Lawrence F. London, Jr. wrote:
> Erorganic writes:
> > Personally, I think I can feel at ease with OFPA because I believe "the
> > buying public" owns the word "organic", the right to know they are
> > what they are paying for. In fact, to be consistent I think "the buying
> > public" owns all advertisements and identities. When someone does not
> > "the public's" perception for a word used in commerce, "the public" has a
> > through their agencies to regulate the identity or advertisement.
6 lines, with 4 references to "the buying publicīs" right to sic the US
Federal Government's watchdog powers on someone who may have used a word
accurately and truthfully in relation to an agricultural product they
chose to grow in adherence with international organic standards (that
SHOULD be subject and ONLY subject to a legal definition). Below, the
writer's purpose is clearly expressed: To control trade. The obvious
question is, to who's benefit? Does Erorganic (that's "the public's"
word he's got sandwiched in there) stand to benefit? You bet he does,
because at some point (watch real close, because the change is fast and
rather slickly done), "the buying public", the one that "owns" the word
and has the big, mean but very useful to certain interests watchdog,
becomes - you guessed it, the same guy that wants you to sell your
organic produce through HIS channel, the inside track that just happens
to meet these proprietary standards belonging to "the buying public".
Words are founded in meaning and their rightful owners are those that
use them truthfully. The rest of it is self serving, sophistic garbage
(not all of you will appreciate the value of calling a spade a spade or
a manipulator a manipulator) and while I frankly have no desire to
continue this fruitless line of discussion, I feel it's imperative to
illuminate what's really at stake here. The line may sound so pretty
that it almost makes you want to become "selfless", "public" and
"regulated" yourself. But it's just soul-less, a rigged game of musical
chairs where you're sure to lose the seat you came in with, if you fall
for it. I say let the buyer beware, especially of con artists in
organic regulating sheepskins.
eak: There is a conspiracy under every rock, some people think. I do not
support this approach. Let the government do it, some people think. I know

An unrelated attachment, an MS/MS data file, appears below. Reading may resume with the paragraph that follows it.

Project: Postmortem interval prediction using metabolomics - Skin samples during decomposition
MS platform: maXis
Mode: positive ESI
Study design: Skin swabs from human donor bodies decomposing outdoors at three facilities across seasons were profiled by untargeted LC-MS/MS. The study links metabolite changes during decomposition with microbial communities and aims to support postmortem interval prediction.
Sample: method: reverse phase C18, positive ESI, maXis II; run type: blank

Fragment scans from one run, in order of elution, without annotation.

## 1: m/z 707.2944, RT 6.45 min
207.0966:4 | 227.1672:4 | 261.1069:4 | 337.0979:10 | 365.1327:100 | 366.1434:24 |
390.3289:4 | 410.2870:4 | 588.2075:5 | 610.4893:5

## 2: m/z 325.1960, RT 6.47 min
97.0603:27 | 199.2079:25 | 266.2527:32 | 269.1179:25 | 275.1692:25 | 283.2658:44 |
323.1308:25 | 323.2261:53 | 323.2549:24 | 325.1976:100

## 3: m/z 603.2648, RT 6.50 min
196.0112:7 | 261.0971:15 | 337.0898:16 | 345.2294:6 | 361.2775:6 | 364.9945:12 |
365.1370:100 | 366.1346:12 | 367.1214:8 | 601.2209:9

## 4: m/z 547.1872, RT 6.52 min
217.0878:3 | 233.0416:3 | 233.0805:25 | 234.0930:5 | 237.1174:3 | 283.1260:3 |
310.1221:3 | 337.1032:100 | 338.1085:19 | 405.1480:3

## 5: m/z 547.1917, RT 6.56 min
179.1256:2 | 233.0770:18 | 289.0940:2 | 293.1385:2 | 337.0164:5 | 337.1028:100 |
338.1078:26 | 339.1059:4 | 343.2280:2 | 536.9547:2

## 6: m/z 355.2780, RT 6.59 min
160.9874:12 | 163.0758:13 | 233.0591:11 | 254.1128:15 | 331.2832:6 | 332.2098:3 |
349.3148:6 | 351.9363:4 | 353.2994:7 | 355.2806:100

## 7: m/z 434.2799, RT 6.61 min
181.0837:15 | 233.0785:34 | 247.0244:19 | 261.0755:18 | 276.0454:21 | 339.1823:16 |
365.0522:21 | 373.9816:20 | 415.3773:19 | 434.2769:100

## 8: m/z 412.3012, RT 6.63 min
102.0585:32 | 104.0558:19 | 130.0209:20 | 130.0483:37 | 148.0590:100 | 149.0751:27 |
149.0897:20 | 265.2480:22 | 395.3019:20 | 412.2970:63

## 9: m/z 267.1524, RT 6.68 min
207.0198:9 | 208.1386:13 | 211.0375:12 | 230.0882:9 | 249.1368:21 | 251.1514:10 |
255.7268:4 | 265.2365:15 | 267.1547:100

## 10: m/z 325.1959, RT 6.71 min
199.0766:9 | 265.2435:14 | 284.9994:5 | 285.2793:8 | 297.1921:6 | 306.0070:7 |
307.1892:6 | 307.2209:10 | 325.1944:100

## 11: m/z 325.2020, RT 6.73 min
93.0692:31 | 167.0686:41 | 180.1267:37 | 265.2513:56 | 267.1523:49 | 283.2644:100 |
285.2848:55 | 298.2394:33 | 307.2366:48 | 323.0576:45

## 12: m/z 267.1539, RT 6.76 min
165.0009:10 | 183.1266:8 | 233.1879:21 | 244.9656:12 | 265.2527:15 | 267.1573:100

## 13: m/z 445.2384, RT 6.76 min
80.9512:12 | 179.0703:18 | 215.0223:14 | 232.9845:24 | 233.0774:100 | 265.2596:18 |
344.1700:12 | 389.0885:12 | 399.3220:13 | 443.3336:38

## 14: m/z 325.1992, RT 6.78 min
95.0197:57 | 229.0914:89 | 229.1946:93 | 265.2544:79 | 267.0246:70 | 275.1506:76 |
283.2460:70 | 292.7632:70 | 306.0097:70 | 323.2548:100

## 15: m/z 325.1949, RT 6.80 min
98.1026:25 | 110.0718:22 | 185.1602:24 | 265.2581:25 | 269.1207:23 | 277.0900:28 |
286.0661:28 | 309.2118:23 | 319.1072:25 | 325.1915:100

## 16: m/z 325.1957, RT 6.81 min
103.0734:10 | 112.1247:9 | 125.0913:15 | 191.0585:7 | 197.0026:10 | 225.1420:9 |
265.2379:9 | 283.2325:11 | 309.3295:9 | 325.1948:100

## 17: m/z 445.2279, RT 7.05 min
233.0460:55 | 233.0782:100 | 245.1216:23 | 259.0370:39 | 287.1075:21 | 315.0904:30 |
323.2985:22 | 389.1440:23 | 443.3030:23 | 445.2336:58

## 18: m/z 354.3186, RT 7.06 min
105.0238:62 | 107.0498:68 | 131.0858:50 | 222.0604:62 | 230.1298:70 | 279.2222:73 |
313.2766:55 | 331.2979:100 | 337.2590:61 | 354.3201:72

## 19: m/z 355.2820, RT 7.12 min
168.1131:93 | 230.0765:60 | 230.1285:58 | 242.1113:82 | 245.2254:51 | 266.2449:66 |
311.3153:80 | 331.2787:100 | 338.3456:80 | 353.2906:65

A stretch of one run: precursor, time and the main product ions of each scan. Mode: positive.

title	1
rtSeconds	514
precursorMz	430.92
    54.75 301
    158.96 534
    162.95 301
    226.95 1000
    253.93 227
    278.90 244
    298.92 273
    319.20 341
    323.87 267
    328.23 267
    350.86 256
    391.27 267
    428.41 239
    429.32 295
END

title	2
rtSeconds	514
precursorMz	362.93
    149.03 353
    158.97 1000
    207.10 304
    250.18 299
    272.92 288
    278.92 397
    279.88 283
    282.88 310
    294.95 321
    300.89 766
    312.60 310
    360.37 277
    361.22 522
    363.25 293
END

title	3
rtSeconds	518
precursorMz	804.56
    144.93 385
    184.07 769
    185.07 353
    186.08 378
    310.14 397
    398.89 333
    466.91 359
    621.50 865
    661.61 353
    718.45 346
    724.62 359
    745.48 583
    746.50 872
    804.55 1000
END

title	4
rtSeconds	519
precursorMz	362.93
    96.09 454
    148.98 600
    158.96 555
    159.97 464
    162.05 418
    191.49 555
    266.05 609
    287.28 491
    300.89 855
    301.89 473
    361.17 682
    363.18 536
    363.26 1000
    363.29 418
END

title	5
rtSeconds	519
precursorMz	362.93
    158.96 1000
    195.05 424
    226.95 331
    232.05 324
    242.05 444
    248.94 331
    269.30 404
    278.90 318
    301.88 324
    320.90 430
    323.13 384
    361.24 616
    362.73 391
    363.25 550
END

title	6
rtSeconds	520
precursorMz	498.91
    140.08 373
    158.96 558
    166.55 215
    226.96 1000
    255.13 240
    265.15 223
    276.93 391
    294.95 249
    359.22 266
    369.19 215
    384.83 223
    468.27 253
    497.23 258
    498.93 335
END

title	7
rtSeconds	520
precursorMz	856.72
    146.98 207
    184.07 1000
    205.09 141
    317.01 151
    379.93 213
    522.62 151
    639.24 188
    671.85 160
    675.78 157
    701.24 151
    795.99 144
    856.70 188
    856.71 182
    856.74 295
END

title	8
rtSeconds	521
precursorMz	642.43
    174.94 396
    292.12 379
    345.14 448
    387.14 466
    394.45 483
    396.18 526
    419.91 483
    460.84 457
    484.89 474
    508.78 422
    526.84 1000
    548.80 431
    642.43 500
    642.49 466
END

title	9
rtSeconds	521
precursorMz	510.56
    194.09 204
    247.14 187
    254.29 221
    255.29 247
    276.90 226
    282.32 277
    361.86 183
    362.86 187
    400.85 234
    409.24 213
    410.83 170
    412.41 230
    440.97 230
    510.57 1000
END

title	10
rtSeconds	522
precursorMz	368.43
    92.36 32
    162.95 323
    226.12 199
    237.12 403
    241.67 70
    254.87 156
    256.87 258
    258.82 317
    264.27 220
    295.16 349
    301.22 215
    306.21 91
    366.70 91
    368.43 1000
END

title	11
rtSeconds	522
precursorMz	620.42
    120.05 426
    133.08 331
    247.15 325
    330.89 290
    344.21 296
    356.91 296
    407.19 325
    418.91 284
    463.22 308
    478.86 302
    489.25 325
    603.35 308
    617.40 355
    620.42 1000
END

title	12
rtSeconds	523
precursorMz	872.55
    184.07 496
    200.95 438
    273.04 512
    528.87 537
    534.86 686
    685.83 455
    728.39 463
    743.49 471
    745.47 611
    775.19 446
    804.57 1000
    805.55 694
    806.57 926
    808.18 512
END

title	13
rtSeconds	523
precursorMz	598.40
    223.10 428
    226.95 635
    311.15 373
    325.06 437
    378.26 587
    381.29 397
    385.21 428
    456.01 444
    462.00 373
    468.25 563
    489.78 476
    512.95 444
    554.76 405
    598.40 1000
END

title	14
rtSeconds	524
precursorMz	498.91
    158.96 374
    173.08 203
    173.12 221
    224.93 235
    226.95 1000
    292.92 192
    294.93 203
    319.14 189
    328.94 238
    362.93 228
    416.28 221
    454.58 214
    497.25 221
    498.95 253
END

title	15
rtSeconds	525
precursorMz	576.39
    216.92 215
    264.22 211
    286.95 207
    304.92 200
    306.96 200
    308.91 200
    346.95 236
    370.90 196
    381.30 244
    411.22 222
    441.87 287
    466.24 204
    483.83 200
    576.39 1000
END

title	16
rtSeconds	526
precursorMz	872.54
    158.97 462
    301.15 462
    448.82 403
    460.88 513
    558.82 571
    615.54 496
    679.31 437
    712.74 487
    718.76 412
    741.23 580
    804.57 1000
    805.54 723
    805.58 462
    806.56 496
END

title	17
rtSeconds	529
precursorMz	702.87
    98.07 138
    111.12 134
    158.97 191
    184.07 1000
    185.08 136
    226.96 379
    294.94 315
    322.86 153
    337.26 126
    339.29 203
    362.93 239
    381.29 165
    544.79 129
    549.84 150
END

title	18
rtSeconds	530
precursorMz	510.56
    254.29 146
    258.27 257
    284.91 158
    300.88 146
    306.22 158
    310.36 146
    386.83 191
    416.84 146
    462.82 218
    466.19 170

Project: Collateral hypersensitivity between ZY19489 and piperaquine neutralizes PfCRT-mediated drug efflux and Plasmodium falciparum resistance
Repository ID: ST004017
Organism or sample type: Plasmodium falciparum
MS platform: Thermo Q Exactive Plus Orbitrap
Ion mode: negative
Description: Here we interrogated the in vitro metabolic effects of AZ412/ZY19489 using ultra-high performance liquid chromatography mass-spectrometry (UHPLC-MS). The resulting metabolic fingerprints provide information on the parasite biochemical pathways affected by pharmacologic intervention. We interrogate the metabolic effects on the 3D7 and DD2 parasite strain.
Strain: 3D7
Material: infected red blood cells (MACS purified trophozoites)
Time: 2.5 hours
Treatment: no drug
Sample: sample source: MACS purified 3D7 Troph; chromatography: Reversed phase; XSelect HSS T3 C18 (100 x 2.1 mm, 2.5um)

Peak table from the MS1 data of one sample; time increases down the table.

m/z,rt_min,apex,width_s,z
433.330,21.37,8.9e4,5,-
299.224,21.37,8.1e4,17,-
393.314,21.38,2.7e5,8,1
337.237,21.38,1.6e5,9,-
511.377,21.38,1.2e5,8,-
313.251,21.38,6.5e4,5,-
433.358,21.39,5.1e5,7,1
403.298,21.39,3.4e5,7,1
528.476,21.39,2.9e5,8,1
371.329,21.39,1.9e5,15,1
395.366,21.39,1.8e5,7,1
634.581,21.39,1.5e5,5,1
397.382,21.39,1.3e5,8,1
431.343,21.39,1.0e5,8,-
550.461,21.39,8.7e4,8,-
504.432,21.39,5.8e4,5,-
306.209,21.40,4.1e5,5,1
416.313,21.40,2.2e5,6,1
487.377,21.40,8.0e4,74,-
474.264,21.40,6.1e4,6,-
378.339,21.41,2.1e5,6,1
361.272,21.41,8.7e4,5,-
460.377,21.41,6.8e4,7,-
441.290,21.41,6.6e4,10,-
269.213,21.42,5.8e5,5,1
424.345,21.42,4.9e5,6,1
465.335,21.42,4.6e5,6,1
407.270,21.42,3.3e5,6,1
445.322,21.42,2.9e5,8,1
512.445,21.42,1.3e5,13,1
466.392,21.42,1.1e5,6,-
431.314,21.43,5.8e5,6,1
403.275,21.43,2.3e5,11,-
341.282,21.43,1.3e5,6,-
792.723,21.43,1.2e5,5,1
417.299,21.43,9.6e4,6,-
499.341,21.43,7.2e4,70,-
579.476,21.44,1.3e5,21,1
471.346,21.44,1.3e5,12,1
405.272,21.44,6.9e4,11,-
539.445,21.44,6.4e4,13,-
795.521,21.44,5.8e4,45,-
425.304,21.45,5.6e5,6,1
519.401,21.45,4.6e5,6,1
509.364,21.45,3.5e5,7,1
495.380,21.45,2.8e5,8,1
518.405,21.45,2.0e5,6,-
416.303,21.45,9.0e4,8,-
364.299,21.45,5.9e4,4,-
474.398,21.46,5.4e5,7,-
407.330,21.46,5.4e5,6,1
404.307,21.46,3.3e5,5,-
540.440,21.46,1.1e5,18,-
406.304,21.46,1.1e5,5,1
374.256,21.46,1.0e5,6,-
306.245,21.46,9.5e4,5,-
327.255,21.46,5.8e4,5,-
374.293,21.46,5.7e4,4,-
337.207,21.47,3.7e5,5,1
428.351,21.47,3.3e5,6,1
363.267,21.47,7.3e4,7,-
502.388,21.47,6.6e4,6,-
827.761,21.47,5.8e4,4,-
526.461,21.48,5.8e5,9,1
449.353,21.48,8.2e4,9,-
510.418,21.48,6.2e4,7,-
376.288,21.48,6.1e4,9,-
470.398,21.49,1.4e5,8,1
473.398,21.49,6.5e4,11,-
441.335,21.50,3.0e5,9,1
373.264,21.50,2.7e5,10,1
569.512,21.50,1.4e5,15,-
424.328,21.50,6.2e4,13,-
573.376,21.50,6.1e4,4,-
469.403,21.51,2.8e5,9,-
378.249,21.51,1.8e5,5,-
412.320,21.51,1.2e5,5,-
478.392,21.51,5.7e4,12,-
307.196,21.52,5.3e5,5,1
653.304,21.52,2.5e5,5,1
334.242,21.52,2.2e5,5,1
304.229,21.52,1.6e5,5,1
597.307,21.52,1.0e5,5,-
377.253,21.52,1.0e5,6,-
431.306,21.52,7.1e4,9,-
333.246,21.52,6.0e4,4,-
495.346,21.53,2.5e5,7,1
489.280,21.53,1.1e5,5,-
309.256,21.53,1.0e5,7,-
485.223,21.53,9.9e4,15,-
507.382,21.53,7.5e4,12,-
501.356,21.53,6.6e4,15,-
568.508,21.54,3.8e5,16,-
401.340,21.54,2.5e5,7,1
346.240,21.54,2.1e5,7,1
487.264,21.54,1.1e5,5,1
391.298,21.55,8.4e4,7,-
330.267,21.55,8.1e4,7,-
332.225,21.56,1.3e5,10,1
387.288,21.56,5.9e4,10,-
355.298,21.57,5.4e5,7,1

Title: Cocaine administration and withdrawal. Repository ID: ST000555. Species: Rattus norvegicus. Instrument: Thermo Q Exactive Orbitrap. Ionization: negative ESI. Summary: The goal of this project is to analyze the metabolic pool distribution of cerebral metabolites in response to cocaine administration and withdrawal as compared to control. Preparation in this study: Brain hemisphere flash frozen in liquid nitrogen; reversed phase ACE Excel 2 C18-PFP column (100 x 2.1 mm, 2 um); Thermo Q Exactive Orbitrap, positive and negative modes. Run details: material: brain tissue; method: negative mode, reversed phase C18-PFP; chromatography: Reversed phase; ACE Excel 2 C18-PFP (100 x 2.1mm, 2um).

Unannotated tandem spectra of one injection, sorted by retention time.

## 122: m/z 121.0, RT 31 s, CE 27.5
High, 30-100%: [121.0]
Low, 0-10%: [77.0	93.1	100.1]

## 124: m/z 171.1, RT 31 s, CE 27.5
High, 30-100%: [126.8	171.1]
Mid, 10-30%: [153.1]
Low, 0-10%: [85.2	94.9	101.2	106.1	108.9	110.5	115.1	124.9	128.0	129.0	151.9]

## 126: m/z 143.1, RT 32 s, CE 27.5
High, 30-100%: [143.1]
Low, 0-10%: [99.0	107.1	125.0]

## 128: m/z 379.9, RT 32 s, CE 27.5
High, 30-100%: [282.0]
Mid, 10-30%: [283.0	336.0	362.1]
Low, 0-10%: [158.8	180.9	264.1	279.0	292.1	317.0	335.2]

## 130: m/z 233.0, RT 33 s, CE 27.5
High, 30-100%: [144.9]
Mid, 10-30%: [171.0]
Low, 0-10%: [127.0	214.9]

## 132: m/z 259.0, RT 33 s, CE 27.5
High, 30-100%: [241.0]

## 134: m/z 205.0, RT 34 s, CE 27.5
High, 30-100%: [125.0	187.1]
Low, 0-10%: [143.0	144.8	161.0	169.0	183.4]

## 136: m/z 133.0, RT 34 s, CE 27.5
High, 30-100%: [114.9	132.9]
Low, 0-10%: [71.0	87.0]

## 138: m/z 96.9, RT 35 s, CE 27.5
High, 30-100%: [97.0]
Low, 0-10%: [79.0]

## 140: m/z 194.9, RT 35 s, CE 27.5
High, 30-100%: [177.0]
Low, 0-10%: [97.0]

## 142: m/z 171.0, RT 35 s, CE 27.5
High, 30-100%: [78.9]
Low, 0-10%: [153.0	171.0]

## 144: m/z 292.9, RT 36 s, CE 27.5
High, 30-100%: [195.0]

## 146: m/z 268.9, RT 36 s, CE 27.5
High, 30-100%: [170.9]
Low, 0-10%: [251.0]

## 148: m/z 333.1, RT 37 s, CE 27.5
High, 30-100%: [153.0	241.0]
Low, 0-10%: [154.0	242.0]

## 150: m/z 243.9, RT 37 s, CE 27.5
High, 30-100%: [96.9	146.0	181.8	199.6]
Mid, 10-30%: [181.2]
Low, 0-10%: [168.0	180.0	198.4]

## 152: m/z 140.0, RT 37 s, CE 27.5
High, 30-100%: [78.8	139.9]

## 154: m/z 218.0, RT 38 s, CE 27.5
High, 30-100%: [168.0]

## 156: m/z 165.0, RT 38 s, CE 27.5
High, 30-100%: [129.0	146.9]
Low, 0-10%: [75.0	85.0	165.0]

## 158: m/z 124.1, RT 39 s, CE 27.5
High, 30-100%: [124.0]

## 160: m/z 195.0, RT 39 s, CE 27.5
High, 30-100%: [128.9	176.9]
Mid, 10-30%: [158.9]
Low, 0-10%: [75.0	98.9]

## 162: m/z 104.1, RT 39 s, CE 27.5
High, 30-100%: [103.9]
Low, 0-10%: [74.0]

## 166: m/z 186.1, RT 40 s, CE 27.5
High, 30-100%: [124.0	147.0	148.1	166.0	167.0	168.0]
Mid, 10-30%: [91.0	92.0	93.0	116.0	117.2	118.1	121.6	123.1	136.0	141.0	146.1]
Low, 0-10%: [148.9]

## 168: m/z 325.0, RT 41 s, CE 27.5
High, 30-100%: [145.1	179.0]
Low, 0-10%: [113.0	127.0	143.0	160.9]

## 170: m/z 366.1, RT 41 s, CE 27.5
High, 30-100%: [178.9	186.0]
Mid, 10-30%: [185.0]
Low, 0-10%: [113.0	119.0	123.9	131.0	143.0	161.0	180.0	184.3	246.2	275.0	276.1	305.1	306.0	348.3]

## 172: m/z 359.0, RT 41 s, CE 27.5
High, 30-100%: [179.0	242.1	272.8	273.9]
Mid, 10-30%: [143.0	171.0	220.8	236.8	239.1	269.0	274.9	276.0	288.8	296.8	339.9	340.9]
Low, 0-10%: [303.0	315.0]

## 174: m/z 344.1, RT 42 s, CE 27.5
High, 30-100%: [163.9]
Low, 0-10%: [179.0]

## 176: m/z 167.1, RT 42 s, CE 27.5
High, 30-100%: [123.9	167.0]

that is an error. Either government is controlled by people or the
government(s) at all levels will control people. You all know the statement,
now we have an opportunity and an obligation to make government function in
the farmer, handler and consumers interest. The structure to control the
Federal Government in the US was greatly enhanced by recent laws, the
Amendments to the Regulatory Flexibility Law, the Administrative Procedures
Act. Quite frankly, government can be made to conform to its laws by the
outspoken and informed activity of concerned citizens in contacting their
Congressional Representatives, government officials and workers. All the
discussion we have had returns us to the question: is each one of us going to
actively participate in the Public Comment Period of the Proposed Rule and
after that, if necessary? OFMA is prepared to work with anyone and everyone
who wants to improve the USDA/NOP and make sure it fulfills the needs of its
clientele. Suspicion of everyone to such an extent that suspicion destroys
the individuals ability to function in a democratic society always needs a
remedy. In the US remedies are available. OFMA proposes we use them. You
are a US citizen Douglas. Are you going to join us with informed critique of
the Proposed Rule?
Best regards, Eric Kindberg
> > Such is the Constitution of the US, the Commerce Clause. All the levels
> > US government have the power in various situations, under the
> > other laws, to control trade in the US. As I pointed out before, if
> > Constitutional government does not create checks and balances through
> > regulations, etc, the small entities of the US would be at a great
> > disadvantage. The buying public is included in the small entity category.
> > are small to moderate size organic farmers and organic businesses. OFPA
> > protects them while protecting the public.
> Well said & thoughtful, Eric. Great input to the discussion, and a good
> pitch for OFMA.
> Lawrence F. London, Jr. - InterGarden - Venaura Farm
> mailto:london@sunSITE.unc.edu - mailto:firstname.lastname@example.org
> owner organic-certification mailing list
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